PDPV was first described in 1921 by Knight, and the majority of the reported cases in the literature are children presenting with duodenal obstruction. [1],[2],[3],[4],[5],[6],[7],[8]

The portal vein arises during foetal life by a systematic absorption of the interconnecting veins of the vitelline venous system. The two parallel vitelline veins are joined by three interconnecting veins-the cephalad branch within the liver, the middle branch posterior to duodenum, and the caudal branch anterior to duodenum. Later in development, the caudal and the cephalad branches anastomose, with the caudal part of the right vitelline vein and the cephalad part of the left vitelline vein, disappearing, leaving an S-shaped portal vein passing behind the duodenum. A variation in this process, in which the middle and the cephalad anastomosis disappear together with the left vitelline vein, accounting for an L-shaped caudal portal vein is known as the PDPV. [1],[2],[4]

Neonates with PDPV present with clinical features of upper gastro-intestinal tract obstruction. Abdominal radiographs may demonstrate distension of the stomach and proximal duodenum and a change in calibre of the small bowel distal to the level of partial obstruction, as was evident in our patient. [9] These findings may be confirmed on contrast studies. Ultrasound may demonstrate a normal pylorus (which is one of the differential diagnoses) and a pre-pancreatic course of the portal vein on transverse or sagittal imaging. Similar findings may be found on computed tomography (CT) or magnetic resonance imaging (MRI). [9] The presence of PDPV should alert the radiologist to look for other associated anomalies that can lead to duodenal obstruction, and this will direct further imaging studies. [1],[2],[3],[4]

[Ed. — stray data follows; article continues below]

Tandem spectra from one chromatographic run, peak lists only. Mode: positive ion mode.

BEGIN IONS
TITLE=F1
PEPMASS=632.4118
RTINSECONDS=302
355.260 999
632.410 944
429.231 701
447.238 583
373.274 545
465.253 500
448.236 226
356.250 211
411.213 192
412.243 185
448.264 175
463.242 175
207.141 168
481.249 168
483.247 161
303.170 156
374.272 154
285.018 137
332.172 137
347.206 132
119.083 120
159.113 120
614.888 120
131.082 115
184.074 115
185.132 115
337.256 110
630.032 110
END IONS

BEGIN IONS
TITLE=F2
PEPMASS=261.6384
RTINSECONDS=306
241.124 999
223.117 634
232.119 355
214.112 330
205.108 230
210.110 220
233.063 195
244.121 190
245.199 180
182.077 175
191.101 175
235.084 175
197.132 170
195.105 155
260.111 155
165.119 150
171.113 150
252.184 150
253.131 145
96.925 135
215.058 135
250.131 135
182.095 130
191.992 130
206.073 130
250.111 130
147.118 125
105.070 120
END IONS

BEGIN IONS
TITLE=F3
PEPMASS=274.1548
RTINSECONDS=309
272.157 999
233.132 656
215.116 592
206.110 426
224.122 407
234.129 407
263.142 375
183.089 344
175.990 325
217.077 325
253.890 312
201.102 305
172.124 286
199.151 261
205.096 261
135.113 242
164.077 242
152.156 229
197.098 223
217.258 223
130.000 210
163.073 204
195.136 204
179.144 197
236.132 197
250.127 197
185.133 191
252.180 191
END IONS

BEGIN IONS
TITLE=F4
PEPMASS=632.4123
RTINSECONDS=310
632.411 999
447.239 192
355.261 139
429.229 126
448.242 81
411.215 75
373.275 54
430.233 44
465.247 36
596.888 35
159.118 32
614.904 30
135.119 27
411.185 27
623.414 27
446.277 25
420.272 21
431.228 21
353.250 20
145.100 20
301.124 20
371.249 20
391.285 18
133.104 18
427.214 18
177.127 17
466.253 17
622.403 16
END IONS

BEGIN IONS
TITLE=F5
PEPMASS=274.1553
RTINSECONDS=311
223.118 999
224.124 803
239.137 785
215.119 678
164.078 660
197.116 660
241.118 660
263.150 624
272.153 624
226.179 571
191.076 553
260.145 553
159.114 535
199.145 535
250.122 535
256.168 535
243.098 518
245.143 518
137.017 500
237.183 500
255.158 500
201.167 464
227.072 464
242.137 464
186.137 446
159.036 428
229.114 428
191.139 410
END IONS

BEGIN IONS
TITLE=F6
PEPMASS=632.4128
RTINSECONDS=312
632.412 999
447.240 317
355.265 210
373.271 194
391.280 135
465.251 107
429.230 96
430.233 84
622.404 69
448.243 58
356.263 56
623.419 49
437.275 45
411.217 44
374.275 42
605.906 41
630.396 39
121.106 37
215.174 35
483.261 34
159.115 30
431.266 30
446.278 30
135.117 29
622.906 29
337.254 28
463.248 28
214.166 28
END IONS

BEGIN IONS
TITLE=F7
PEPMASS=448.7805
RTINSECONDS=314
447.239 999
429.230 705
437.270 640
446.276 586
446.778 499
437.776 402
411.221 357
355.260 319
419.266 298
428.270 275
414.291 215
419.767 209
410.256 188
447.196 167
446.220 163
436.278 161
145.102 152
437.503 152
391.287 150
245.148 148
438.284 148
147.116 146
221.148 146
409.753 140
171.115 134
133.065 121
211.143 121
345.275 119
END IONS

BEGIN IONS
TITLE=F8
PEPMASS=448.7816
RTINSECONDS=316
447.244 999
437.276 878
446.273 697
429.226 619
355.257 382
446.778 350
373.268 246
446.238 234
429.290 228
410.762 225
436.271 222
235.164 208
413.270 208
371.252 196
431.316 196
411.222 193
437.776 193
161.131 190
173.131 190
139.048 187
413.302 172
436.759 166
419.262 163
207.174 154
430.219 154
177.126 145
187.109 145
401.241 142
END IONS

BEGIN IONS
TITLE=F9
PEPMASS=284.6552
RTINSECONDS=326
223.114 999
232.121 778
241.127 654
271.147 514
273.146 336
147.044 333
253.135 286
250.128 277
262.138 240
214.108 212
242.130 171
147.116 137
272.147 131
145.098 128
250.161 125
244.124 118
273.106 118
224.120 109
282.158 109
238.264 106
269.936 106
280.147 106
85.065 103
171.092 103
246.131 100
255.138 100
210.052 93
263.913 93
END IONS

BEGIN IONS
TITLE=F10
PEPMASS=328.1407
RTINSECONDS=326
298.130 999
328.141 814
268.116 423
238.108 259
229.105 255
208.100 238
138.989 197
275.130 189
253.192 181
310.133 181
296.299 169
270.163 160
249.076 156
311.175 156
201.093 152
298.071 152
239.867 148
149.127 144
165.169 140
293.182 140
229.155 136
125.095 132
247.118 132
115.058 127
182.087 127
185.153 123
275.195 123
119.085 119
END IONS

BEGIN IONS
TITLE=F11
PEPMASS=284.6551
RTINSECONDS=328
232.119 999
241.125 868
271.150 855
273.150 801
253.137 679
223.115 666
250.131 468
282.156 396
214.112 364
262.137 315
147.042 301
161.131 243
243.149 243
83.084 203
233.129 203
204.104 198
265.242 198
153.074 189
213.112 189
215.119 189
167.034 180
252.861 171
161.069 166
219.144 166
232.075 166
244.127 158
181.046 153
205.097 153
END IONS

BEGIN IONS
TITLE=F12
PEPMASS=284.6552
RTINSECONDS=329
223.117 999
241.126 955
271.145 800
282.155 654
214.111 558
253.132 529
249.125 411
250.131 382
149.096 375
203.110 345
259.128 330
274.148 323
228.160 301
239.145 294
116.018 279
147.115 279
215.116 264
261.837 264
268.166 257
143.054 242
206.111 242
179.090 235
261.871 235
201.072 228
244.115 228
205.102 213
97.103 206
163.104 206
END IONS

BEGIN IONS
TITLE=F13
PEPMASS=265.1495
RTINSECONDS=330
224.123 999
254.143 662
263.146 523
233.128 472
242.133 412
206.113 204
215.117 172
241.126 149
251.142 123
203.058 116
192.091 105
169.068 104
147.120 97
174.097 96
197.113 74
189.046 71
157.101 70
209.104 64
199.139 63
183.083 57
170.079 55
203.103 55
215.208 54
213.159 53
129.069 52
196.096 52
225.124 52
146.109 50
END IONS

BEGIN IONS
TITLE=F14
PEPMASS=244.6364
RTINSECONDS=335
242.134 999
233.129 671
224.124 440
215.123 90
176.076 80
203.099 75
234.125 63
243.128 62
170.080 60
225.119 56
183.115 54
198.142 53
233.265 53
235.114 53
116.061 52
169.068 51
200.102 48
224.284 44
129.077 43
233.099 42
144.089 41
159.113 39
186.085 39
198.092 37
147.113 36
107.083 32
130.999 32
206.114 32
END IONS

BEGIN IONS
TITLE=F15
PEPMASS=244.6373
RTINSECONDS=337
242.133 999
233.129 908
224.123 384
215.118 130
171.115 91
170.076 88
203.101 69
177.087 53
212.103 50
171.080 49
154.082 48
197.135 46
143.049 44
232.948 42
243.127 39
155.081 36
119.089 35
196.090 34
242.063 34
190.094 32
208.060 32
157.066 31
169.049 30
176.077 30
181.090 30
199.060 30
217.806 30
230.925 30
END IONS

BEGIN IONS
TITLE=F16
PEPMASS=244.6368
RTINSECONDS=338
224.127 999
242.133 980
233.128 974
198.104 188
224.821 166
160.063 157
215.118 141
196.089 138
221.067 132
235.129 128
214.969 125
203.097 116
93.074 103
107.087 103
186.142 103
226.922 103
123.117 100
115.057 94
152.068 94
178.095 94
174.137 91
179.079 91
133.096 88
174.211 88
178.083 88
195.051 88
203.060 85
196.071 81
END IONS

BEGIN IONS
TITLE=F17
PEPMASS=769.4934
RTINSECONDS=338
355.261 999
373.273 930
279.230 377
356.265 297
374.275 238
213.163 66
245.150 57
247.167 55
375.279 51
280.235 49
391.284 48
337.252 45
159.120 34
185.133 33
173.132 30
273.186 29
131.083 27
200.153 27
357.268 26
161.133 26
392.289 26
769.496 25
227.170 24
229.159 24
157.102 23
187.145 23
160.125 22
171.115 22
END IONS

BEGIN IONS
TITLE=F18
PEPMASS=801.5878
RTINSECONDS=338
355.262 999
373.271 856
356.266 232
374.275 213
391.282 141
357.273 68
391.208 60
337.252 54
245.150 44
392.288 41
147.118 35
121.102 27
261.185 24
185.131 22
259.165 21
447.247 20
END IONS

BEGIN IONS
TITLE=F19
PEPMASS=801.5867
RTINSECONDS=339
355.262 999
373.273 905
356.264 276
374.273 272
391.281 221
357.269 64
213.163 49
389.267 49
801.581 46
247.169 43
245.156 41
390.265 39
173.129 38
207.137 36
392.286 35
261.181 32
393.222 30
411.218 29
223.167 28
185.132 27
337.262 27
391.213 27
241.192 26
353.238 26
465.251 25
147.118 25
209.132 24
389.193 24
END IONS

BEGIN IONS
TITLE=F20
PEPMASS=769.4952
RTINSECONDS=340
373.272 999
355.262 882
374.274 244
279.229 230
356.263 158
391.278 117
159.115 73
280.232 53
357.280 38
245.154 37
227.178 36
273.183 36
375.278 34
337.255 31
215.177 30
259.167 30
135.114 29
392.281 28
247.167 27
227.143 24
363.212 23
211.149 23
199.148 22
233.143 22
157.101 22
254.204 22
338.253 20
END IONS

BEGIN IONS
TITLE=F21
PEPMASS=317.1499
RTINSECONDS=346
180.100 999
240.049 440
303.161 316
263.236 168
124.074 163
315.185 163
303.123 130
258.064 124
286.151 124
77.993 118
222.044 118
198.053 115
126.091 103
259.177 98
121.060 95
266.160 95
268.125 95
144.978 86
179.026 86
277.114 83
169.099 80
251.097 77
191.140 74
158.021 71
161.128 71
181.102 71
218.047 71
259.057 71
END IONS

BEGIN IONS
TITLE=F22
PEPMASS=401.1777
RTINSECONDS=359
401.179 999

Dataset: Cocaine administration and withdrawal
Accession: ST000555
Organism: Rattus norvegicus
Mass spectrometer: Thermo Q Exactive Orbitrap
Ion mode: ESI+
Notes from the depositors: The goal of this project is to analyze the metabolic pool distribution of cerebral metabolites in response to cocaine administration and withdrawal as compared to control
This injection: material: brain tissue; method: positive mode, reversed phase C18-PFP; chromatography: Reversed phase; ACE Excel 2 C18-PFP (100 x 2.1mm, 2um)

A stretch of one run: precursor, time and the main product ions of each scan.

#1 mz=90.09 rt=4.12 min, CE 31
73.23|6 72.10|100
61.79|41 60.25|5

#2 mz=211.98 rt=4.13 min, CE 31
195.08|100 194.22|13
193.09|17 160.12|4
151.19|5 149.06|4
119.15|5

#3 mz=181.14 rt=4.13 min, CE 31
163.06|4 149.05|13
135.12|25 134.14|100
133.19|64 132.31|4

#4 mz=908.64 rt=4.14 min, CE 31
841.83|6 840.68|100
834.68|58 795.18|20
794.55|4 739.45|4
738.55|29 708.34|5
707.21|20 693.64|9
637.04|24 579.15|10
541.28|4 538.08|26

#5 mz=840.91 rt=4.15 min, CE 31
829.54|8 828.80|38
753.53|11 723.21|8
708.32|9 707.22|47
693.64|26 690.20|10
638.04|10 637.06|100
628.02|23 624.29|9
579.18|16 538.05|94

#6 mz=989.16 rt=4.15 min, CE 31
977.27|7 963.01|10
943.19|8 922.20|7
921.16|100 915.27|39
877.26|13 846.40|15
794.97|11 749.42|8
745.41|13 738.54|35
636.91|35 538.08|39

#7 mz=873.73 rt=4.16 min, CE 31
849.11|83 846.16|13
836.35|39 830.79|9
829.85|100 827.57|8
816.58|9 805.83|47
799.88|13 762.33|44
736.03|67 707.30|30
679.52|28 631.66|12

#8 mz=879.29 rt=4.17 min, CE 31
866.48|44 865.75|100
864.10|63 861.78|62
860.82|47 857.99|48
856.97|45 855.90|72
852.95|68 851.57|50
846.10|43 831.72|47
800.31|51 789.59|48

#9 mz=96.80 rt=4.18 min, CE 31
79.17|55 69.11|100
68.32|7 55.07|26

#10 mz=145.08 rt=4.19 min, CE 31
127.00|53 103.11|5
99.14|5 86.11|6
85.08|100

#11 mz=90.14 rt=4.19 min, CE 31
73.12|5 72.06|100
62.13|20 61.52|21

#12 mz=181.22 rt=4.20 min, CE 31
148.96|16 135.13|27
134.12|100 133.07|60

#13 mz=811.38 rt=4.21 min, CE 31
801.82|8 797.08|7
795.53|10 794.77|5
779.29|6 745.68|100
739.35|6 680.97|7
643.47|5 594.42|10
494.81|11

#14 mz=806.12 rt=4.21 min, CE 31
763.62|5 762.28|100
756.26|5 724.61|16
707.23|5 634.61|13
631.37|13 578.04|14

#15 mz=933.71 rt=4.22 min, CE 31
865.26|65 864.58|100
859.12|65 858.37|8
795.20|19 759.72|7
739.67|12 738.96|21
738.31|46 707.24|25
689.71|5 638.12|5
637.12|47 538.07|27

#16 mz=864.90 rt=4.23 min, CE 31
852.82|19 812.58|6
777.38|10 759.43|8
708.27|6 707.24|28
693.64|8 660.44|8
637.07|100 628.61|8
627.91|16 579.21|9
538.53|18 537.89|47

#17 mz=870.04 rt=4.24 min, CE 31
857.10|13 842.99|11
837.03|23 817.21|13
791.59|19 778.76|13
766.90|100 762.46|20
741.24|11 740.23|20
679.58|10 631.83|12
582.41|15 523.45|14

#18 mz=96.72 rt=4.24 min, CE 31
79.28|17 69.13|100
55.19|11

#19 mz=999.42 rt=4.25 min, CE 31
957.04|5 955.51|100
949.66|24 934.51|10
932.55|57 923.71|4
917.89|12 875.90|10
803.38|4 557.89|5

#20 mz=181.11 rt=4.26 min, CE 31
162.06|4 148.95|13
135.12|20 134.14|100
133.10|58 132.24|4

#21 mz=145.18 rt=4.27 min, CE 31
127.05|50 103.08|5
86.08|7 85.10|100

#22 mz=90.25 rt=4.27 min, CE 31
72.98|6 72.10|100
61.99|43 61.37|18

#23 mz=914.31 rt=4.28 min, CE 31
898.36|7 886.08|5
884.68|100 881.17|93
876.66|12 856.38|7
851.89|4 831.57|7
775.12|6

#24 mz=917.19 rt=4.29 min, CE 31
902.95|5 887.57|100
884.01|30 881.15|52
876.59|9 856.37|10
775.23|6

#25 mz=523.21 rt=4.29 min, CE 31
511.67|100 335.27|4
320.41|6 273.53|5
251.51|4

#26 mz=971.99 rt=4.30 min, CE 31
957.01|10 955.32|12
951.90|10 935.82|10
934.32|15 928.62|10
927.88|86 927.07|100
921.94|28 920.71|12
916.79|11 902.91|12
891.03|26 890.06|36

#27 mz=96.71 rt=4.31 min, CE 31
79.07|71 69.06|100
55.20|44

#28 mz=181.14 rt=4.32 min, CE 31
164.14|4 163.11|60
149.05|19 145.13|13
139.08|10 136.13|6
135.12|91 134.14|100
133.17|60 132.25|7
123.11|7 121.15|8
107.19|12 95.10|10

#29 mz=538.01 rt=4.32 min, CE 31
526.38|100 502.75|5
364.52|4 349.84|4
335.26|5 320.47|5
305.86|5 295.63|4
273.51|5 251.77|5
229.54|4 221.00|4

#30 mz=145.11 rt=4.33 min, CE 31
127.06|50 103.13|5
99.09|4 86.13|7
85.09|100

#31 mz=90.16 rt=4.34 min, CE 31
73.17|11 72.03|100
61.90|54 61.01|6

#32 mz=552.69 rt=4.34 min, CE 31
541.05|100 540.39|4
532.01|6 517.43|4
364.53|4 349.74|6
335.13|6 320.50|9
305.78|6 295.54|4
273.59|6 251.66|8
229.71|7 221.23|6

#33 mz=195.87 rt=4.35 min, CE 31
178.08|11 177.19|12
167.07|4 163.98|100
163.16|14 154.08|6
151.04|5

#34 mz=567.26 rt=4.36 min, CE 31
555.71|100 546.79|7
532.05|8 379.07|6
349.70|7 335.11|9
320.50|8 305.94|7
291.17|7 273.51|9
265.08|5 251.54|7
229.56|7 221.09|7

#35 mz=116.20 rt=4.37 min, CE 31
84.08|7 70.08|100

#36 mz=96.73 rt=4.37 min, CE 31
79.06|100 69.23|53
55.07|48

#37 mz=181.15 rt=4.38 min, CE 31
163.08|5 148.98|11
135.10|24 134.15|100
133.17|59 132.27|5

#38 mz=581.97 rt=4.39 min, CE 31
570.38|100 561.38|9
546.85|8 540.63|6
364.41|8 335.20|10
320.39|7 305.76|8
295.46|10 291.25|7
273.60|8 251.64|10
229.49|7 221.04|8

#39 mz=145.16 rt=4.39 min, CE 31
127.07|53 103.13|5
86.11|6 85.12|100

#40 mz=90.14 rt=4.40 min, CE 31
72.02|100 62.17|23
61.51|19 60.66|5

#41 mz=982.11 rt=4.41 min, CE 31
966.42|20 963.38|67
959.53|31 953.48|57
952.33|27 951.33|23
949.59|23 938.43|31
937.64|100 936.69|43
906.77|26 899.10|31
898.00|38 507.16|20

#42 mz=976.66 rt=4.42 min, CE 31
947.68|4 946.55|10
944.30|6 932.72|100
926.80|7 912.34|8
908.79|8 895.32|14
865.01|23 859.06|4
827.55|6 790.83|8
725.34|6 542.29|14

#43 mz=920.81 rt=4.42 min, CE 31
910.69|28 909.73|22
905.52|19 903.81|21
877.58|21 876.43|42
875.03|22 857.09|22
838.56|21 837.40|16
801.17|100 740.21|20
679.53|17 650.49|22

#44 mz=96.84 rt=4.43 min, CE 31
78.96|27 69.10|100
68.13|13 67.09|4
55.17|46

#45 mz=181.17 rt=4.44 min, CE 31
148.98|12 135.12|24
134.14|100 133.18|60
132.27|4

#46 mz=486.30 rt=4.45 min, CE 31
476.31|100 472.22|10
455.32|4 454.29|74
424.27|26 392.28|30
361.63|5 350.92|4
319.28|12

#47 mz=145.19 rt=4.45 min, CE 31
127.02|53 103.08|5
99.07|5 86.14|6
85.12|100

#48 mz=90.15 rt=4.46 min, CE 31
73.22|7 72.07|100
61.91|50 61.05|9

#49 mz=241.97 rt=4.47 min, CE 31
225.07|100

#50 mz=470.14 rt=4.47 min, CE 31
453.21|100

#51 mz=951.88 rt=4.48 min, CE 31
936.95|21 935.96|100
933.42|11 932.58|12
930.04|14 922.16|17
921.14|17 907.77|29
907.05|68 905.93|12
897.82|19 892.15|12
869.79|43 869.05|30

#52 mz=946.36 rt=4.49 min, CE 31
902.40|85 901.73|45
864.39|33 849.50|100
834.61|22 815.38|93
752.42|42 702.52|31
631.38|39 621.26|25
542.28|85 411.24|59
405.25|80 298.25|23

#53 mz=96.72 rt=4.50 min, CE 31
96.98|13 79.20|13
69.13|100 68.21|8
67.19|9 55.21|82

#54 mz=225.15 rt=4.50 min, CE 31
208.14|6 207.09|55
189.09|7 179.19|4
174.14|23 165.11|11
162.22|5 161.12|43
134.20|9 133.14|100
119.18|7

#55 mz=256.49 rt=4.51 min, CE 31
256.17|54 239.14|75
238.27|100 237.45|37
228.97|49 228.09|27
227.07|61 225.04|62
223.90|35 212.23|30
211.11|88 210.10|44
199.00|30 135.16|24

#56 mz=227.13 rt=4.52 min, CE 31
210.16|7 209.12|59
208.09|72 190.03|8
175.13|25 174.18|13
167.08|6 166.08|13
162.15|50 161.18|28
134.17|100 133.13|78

The preferred treatment of duodenal obstruction caused by PDPV is duodeno-duodenostomy. [1],[2],[3],[7],[8] This procedure was performed in our patient. Preduodenal portal vein when unrecognized is at risk to injury during surgery in the vicinity such as during cholecystectomy, gastrectomy, portoenterostomy and pancreatectomy. A vigilant surgeon can prevent these complications by recognizing this anomaly early. [1],[2],[3],[4]

 Conclusion



PDPV is a rare cause of proximal GIT obstruction in a neonate. The diagnosis can be made radiologically by excluding common causes such as hypertrophic pyloric stenosis and by visualization of the PDPV passing anterior to the pancreas on ultrasound.

References